Washington: The Obama administration is expected to put considerable effort into wooing India, which it sees as a potentially major international trade and security partner, when it hosts the first Strategic US-India Dialogue from Thursday.
According to a Washington Post report, Thursday and Friday’s meetings follows similar “strategic dialogue” sessions with Afghanistan last month and Pakistan in March.
It will bring together Cabinet officials from across the government to meet with their counterparts. But while the Afghan war and regional security issues are on the agenda, the administration has emphasized that the meeting is more akin to the “whole of government” sessions.
External Affairs Minister S.M. Krishna will head the Indian delegation at a State Department meeting Thursday with Secretary of State Hillary Rodham Clinton, National Security Adviser James L. Jones and other senior officials.
In his National Security Strategy released last week, President Obama said the U.S.-India alliance would be one of the defining partnerships of the 21st century, along with U.S. ties with other “emerging powers.”
In a symbolic gesture not extended to Afghanistan or Pakistan, the president will go to the State Department on Thursday for a reception Clinton will host for the Indian delegation.
The Washington Post report says that President Obama will have to convince India that growing U.S. engagement with China, which India sees as a rival and an occasionally threatening power, and the administration’s preoccupation with Afghanistan and Pakistan will not be at New Delhi’s expense.
New Delhi believes that the Obama administration is being duped by Pakistani pledges to sever ties with insurgent groups such as those held responsible for the 2008 terrorist attack in Mumbai.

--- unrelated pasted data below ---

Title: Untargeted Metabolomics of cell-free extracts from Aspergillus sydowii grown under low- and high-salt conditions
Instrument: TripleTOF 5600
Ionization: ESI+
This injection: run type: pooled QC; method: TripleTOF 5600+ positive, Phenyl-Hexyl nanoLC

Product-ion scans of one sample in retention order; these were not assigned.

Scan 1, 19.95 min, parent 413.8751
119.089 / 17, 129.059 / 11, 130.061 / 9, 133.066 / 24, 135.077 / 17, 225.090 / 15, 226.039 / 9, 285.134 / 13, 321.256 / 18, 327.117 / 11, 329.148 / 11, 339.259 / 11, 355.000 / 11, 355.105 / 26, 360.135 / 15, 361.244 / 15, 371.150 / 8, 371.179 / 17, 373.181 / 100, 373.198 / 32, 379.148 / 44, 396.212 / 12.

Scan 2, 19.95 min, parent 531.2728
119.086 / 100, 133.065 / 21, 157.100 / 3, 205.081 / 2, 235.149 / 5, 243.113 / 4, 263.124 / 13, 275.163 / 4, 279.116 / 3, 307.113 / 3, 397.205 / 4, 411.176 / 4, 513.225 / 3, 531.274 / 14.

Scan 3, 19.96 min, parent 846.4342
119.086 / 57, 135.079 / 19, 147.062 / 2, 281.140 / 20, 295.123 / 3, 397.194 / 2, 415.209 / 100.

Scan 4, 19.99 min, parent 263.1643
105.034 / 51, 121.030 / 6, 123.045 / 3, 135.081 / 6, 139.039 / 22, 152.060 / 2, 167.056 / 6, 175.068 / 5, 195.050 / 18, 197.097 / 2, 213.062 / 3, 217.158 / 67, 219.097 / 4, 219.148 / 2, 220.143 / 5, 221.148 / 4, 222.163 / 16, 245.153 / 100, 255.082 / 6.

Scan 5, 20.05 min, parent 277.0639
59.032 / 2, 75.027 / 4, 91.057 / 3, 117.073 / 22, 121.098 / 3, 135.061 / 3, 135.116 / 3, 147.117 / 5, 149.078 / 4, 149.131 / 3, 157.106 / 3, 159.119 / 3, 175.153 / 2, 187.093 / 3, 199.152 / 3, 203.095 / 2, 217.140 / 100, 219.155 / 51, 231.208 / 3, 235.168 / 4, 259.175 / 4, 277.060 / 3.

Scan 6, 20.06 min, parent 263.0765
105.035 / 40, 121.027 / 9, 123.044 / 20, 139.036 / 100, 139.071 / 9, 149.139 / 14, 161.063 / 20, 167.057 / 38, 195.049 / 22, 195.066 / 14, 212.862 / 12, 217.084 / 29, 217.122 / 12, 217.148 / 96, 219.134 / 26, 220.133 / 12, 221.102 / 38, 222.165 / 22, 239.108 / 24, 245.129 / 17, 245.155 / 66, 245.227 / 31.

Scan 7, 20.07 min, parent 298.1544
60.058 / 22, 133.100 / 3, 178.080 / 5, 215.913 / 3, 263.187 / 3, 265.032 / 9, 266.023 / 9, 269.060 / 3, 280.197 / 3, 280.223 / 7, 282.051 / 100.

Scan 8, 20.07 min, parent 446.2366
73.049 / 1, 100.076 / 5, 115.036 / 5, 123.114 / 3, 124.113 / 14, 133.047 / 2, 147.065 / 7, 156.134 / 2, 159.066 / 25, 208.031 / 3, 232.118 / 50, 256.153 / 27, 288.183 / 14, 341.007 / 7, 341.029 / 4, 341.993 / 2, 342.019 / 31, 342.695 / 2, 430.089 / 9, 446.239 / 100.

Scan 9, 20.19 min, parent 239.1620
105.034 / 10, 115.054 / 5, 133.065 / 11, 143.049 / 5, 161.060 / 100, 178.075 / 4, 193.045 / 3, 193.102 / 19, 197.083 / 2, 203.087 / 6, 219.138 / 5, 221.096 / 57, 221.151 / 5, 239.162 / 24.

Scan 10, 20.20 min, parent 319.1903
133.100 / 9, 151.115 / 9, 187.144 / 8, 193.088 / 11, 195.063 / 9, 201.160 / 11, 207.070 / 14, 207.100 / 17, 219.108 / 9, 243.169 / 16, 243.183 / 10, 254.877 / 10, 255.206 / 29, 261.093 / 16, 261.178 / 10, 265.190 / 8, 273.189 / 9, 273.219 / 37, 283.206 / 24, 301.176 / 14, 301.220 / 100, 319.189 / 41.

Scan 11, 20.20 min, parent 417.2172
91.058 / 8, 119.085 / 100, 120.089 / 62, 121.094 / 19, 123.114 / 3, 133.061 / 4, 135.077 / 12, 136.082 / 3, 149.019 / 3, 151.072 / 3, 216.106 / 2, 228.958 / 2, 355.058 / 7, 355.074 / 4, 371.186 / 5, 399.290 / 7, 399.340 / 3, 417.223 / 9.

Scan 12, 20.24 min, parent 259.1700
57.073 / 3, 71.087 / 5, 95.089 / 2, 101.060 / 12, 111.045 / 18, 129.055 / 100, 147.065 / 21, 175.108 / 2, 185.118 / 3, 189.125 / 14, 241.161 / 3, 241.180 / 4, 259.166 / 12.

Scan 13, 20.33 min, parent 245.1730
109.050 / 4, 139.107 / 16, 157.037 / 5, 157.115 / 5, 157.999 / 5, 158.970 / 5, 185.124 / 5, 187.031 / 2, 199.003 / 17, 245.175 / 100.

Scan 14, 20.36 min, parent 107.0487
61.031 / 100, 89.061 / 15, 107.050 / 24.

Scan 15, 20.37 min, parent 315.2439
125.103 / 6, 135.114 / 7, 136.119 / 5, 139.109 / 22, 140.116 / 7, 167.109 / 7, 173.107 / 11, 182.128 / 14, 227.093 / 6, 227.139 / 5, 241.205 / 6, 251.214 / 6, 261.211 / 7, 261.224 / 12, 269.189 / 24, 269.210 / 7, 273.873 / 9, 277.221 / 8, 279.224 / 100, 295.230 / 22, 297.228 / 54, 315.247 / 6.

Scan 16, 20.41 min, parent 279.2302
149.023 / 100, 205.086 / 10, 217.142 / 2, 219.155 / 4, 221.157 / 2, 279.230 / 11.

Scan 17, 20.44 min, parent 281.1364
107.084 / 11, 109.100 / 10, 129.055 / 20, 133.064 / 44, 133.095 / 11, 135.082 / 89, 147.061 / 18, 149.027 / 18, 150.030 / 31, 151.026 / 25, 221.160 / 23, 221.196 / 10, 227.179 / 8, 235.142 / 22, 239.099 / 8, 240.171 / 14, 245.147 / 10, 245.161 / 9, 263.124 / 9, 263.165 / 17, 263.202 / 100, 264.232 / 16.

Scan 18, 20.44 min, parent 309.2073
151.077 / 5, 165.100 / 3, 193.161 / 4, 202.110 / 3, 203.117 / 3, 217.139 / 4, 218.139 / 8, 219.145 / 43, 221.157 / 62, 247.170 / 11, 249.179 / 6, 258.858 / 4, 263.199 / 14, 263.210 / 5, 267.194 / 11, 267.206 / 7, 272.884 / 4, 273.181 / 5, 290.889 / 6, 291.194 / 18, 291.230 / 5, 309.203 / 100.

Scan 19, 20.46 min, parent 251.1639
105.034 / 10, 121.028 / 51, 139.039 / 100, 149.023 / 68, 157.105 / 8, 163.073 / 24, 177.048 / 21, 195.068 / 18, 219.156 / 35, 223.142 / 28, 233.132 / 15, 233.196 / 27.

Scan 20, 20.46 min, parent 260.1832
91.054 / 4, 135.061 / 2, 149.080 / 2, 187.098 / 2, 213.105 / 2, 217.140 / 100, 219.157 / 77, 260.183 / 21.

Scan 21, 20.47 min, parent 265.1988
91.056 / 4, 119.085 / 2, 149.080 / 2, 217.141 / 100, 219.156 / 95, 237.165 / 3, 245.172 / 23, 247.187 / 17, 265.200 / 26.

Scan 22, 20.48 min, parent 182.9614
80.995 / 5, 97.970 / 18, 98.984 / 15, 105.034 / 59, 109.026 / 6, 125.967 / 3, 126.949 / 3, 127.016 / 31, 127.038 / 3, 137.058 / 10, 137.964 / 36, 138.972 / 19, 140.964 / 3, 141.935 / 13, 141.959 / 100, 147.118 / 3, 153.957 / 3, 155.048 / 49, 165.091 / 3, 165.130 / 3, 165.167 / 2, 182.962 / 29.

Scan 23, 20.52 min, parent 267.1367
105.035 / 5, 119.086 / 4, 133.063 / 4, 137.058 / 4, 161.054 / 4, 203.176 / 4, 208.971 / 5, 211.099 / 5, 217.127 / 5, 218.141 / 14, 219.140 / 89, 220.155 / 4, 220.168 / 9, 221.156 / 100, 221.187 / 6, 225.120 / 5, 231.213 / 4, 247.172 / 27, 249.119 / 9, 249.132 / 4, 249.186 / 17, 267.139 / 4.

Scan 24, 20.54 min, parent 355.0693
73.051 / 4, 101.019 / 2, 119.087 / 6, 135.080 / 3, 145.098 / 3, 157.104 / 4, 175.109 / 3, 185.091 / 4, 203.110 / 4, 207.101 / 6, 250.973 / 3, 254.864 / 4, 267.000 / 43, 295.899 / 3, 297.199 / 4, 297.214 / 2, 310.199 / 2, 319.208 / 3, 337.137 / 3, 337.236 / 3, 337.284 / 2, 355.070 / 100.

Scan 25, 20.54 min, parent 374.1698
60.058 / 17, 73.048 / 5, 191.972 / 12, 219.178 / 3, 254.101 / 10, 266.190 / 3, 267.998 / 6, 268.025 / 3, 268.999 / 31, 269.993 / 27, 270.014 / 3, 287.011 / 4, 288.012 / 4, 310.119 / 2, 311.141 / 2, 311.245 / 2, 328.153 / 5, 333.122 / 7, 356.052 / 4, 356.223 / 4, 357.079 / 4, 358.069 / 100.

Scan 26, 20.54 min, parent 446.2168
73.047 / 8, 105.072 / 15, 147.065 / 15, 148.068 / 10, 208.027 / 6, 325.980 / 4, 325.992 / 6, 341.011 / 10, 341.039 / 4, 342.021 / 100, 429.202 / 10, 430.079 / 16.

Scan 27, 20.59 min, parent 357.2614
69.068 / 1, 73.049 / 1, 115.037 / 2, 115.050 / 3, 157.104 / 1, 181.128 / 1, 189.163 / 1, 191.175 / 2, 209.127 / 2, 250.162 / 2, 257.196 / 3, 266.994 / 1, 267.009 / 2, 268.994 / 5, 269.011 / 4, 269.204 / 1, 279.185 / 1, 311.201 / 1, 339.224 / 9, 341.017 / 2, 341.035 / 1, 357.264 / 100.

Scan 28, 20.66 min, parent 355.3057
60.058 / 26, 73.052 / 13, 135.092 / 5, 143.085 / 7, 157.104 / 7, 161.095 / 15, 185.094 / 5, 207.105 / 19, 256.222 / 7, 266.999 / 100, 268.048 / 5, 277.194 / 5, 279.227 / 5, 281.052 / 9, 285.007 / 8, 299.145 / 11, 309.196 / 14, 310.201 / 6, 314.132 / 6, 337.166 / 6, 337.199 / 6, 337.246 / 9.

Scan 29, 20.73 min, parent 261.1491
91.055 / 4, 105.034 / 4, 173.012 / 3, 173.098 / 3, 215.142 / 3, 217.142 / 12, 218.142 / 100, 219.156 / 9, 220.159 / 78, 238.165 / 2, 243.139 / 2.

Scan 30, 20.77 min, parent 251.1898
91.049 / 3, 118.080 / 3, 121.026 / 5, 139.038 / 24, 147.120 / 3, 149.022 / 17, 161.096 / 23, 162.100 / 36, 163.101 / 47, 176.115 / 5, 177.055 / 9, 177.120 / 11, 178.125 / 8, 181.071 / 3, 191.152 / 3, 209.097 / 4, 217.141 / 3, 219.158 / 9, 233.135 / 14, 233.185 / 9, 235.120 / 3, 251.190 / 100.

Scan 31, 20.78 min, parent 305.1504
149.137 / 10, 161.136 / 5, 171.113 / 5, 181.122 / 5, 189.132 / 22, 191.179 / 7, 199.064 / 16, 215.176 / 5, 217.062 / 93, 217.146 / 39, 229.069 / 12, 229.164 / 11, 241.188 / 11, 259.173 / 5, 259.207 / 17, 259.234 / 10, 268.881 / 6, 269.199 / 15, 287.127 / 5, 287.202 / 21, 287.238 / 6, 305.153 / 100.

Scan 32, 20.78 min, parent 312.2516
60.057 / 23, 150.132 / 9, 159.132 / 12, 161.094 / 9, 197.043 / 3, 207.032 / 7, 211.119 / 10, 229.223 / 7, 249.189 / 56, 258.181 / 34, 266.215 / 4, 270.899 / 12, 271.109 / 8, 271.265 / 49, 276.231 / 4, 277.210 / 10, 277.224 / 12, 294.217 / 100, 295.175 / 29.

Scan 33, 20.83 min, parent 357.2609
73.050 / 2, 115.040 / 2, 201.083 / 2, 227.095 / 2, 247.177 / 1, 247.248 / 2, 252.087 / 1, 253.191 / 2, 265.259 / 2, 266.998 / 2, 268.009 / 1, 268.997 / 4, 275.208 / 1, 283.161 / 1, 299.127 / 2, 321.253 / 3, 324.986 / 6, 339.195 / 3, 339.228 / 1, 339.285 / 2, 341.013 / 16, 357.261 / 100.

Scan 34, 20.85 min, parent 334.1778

Pakistan, for its part, sees Indian efforts to play an active role in Afghanistan as part of a plot to encircle Pakistan.
“We do not see relations in Asia as a zero-sum game. Never has there been a moment when India and America mattered more to one another,” he said, “and never has there been a moment when partnership between India and America mattered more to the rest of the globe,” said Under Secretary of State for Political Affairs William J. Burns on Tuesday at the Council on Foreign Relations.”
“The simple truth is India’s strength and progress on the world stage is deeply in the strategic interest of the U.S,” Burns said.
“This administration has been, and will remain, deeply committed to supporting India’s rise,” he added.
“Some Americans worry,” Burns said, “that India is ambivalent about its own rise in the world, still torn between its G-77 and G-20 identities.”
President Obama has declared that the G-20, an expansion of the traditional G-8 group of wealthy nations to include India, Brazil and other emerging powers, is the dominant structure in the world economy.
U.S. businesses have been frustrated by India’s slow progress in passing a law limiting liability for foreign companies in the case of industrial accidents, required for full implementation of the civil nuclear agreement.
The agreement, which gives nuclear-armed India access to U.S. technology and fuel, is worth billions to U.S. companies.
In a speech Wednesday to the U.S.-India Business Council, Krishna said his government remains committed to passage of the law this year.
Despite ongoing Indian concern about the Afghan war, he said, economic and technological cooperation remain the centerpiece of U.S.-India cooperation.